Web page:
In 1827, the English botanist Robert Brown noticed that pollen.
grains suspended in water jiggled about under the lens of the.
microscope, following a zigzag path such as the picture on page.
three. Brown had discovered what is now known as Browian motion.
or Browian movement. Even more remarkable was the fact that.
pollen grains that had been stored for a century moved in the same.
way. The motion appeared to be totally random and at first Brown.
thought that he had discovered the "primitive molecule". That is.
until he observed the same motion in dusty particles of inorganic.
matter. Many people tried to master the concept of Brownian.
movement and had to go through some testy times. In 1889, G.L.
Gouy found that the "Brownian" movement was more rapid for.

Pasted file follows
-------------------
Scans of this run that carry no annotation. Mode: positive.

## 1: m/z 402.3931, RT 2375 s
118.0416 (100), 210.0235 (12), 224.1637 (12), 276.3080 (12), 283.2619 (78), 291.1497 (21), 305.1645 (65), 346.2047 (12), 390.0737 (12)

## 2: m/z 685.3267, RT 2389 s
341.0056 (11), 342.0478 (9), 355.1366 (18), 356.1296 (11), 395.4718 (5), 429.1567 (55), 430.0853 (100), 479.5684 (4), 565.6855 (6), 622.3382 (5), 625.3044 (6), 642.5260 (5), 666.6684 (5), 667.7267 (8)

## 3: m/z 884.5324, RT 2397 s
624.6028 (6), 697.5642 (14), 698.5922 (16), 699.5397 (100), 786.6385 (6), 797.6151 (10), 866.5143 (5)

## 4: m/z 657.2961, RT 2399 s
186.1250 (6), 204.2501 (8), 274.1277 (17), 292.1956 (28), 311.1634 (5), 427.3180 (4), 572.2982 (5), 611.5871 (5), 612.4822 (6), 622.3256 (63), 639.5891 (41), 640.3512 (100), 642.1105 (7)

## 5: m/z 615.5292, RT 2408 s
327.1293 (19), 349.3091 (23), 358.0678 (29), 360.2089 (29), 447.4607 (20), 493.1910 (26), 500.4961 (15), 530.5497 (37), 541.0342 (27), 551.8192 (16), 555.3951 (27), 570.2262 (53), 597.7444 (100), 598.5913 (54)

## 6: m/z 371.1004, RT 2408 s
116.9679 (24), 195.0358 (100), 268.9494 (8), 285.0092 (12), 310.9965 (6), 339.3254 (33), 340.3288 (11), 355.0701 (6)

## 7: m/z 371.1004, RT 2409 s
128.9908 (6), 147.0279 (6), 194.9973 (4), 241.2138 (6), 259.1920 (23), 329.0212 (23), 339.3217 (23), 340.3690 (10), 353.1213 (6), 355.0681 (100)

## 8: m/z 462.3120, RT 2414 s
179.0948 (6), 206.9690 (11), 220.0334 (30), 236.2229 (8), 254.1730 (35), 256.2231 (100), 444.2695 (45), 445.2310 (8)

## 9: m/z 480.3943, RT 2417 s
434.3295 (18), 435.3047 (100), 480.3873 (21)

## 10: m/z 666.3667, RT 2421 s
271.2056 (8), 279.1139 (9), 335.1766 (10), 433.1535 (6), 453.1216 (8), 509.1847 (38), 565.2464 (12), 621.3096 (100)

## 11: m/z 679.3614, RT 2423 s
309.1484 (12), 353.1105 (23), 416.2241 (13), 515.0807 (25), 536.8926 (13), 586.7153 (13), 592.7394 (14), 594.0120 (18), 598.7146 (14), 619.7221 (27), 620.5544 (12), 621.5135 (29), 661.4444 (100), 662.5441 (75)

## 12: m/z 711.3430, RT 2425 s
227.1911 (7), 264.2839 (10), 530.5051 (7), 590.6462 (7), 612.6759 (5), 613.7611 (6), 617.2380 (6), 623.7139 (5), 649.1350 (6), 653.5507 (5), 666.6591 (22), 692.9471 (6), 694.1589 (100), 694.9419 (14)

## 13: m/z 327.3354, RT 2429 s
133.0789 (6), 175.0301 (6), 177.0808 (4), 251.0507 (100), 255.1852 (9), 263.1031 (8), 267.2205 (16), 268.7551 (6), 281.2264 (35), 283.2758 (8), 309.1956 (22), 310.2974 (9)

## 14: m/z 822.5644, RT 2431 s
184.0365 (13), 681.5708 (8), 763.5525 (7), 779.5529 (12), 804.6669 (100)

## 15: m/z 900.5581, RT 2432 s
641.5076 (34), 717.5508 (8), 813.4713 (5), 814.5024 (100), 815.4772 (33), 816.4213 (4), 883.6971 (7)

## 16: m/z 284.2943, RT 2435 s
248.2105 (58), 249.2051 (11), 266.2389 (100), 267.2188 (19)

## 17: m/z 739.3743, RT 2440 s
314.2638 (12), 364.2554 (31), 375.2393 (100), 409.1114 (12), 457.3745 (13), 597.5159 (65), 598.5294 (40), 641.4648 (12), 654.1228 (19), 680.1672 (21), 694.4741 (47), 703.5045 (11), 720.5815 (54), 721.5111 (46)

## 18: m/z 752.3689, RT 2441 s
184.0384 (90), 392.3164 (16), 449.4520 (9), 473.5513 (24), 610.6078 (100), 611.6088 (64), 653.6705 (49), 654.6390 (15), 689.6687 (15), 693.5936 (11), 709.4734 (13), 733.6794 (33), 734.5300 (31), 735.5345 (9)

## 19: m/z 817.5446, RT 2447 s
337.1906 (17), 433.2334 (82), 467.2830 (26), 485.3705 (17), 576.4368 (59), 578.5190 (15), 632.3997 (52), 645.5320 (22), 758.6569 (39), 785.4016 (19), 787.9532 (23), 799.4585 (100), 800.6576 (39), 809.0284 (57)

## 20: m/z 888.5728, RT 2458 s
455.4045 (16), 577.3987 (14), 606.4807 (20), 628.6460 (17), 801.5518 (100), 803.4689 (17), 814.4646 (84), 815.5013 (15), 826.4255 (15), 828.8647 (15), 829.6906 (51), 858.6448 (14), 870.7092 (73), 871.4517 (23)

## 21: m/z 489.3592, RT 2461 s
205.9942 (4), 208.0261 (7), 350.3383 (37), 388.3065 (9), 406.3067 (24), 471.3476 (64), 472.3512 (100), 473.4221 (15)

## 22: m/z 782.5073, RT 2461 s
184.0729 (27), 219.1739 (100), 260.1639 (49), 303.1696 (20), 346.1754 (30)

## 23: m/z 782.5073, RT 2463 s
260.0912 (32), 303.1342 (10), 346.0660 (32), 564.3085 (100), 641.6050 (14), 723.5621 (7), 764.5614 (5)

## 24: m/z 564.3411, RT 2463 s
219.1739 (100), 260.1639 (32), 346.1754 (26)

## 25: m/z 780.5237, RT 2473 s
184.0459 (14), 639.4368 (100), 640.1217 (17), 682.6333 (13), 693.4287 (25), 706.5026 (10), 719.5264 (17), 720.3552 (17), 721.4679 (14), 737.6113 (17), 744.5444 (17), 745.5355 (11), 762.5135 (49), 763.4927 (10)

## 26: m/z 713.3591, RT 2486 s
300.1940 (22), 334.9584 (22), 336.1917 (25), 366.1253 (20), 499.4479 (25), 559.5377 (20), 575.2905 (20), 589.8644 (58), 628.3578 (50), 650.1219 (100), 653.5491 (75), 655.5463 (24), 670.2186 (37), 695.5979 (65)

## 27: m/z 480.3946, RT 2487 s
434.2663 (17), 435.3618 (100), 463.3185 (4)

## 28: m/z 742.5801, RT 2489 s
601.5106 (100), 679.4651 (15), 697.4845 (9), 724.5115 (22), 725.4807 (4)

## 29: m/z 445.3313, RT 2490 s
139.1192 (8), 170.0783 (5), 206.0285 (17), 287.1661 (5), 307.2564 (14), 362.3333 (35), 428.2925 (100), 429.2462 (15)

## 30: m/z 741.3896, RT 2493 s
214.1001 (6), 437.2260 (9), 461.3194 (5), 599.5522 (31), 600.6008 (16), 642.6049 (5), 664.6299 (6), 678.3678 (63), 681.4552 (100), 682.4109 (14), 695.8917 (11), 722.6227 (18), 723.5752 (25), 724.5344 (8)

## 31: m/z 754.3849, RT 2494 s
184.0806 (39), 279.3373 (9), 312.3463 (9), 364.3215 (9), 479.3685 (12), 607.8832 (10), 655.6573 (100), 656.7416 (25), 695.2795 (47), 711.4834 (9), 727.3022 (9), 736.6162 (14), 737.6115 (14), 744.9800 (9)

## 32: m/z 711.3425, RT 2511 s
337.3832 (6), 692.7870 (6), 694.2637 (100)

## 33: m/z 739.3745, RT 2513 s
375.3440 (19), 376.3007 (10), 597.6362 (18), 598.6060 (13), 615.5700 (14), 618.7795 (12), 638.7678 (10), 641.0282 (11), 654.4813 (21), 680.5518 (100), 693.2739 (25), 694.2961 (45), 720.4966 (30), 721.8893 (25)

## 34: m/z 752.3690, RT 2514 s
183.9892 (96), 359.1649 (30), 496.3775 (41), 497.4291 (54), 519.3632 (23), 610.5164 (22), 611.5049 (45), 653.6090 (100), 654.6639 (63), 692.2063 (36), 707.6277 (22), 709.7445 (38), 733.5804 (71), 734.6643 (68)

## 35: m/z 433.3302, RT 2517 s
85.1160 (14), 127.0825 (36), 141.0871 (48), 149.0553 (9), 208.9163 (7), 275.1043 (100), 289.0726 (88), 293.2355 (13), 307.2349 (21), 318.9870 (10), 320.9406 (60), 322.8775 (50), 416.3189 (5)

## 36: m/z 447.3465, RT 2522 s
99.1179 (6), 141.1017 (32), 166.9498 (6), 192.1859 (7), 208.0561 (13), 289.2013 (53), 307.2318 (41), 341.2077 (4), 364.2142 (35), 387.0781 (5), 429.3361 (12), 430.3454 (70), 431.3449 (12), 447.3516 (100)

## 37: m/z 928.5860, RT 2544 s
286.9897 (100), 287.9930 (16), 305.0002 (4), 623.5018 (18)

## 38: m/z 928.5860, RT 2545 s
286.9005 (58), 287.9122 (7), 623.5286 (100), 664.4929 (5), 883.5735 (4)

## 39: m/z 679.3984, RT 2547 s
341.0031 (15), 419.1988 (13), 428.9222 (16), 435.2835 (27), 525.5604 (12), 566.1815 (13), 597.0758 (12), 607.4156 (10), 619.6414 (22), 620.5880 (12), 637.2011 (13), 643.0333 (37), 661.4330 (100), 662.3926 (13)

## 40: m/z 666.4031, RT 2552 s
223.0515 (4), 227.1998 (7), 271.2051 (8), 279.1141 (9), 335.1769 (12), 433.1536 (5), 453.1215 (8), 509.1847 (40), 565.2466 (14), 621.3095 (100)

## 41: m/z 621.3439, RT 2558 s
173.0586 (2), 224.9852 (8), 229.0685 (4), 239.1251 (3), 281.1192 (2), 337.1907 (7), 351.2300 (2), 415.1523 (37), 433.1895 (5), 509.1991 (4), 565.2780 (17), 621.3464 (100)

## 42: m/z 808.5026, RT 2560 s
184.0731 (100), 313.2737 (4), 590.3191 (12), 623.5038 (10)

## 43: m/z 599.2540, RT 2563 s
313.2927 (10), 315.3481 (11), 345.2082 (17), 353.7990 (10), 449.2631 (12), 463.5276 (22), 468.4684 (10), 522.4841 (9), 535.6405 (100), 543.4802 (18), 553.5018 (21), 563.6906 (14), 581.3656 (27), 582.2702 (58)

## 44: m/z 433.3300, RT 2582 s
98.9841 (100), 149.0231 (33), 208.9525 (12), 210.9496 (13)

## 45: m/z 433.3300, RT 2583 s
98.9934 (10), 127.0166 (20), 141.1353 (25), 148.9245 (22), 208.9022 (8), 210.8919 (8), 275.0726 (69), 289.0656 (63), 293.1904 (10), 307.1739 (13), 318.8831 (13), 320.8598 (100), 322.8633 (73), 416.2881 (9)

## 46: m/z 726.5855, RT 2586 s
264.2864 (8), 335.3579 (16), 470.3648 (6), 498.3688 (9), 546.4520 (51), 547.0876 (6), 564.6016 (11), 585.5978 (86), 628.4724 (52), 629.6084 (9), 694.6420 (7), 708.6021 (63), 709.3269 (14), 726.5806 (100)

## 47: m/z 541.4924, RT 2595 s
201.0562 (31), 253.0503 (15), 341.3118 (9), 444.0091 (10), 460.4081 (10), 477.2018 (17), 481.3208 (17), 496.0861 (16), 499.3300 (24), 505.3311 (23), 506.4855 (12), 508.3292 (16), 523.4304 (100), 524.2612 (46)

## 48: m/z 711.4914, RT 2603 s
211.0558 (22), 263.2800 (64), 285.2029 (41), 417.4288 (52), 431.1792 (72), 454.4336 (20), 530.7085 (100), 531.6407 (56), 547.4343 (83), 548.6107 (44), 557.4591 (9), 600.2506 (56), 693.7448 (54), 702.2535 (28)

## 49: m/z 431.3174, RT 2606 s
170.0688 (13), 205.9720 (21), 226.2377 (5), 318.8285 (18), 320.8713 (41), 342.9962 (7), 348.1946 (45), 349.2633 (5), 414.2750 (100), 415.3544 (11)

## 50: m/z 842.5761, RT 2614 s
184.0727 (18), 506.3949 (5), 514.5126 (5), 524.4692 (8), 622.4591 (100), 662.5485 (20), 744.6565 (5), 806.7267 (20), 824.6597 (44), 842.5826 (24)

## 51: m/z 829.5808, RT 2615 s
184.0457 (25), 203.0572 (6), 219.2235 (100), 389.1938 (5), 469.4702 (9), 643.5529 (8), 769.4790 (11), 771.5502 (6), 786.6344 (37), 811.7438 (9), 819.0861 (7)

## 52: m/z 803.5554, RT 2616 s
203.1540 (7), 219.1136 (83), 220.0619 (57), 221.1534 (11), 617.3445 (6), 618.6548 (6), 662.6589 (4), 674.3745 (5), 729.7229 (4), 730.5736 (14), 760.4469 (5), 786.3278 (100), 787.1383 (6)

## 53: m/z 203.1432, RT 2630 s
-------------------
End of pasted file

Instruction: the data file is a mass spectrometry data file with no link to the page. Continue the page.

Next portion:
smaller particles. For example, we do not observe Brownian motion.
in cars, buildings, or people. In 1900, F.M. Exner undertook the.
first quantitative studies, measuring how the motion depended on.
temperature and particle size. And he found that the speed of.
movement increased with a rise in temperature, but then, it.
decreased if bigger particles were used in the observation. .
The first truly reasonable explanation of Brownian movement.
came in 1877 by a man with the name of Desaulx. In which he.
determined that the phenomenon was a result of thermal.
molecular motion in the liquid environment of the particles.
involved. Indeed, this is the case. A suspended particle is.
constantly and randomly bombarded from all sides by molecules of.
the liquid. If the particle is very small, the hits it takes from one.
side will be stronger than the bumps from other side, causing it to.
jump. These small random jumps are what make up Brownian.
The famous Albert Einstein persued the quantitative studies.
behind Brownian motion in the early 1900's. It is well known that.
Einstein published in 1905 five important papers, including two.
papers on the special relativity. Another is the paper on.